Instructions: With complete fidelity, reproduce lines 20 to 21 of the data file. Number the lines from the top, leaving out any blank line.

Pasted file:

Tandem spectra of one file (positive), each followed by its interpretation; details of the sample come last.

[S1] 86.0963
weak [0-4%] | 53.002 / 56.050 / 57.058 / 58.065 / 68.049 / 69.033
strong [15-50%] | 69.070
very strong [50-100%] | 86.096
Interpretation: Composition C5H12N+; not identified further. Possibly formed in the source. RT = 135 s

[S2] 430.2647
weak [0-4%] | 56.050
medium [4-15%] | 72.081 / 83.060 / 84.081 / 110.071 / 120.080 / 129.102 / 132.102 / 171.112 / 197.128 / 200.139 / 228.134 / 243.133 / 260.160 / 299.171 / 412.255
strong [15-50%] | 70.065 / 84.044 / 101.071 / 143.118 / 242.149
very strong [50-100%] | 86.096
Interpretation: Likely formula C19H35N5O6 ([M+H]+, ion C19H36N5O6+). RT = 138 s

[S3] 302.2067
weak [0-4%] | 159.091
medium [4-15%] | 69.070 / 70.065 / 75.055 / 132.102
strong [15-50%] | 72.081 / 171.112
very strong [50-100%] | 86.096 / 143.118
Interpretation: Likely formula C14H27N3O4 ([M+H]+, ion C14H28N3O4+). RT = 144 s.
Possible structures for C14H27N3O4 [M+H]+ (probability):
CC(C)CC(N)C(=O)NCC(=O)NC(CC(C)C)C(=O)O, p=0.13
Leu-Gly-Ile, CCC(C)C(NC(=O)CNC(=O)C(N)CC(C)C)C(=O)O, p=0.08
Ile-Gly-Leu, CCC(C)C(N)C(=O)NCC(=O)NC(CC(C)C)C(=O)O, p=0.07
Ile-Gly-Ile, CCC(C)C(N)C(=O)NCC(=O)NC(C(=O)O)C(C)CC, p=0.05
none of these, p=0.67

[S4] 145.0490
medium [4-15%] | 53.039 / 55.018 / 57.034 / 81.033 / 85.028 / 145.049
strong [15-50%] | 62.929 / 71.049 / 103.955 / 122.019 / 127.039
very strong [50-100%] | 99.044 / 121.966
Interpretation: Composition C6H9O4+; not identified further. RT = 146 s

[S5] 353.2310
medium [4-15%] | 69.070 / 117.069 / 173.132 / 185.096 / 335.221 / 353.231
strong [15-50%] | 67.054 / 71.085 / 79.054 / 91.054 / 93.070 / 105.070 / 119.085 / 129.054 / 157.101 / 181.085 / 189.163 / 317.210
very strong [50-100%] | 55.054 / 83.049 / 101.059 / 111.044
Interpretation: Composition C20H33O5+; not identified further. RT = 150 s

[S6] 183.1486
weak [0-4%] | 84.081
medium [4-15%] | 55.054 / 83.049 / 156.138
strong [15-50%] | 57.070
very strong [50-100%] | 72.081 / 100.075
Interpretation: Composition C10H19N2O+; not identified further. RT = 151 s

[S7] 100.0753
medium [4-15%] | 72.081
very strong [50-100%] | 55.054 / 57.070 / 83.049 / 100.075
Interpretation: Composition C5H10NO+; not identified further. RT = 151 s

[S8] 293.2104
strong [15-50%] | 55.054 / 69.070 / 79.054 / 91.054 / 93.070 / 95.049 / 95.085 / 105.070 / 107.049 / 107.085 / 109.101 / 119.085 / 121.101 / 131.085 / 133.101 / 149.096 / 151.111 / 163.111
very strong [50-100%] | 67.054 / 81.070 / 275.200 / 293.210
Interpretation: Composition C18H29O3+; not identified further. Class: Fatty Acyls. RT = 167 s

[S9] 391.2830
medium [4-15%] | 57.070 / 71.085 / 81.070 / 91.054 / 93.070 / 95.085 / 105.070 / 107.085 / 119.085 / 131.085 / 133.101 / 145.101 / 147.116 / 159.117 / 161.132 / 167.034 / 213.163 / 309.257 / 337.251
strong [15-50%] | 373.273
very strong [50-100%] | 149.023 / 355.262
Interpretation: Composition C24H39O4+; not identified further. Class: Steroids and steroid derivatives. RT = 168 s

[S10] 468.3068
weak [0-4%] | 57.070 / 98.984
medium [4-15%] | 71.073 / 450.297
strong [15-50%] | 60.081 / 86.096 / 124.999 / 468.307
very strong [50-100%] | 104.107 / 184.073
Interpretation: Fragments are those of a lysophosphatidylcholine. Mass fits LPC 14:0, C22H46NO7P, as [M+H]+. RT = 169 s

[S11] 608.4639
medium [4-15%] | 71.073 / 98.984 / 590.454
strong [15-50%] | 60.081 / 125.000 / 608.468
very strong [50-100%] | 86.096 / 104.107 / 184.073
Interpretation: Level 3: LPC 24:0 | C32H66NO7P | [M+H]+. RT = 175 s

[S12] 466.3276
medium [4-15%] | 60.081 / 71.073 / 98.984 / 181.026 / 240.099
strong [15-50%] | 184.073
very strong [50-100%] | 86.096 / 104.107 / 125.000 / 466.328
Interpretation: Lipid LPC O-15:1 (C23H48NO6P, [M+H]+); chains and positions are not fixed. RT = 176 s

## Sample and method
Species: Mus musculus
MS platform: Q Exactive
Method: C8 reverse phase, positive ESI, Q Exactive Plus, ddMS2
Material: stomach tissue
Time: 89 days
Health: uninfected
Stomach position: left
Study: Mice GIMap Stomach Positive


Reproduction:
CC(C)CC(N)C(=O)NCC(=O)NC(CC(C)C)C(=O)O, p=0.13
Leu-Gly-Ile, CCC(C)C(NC(=O)CNC(=O)C(N)CC(C)C)C(=O)O, p=0.08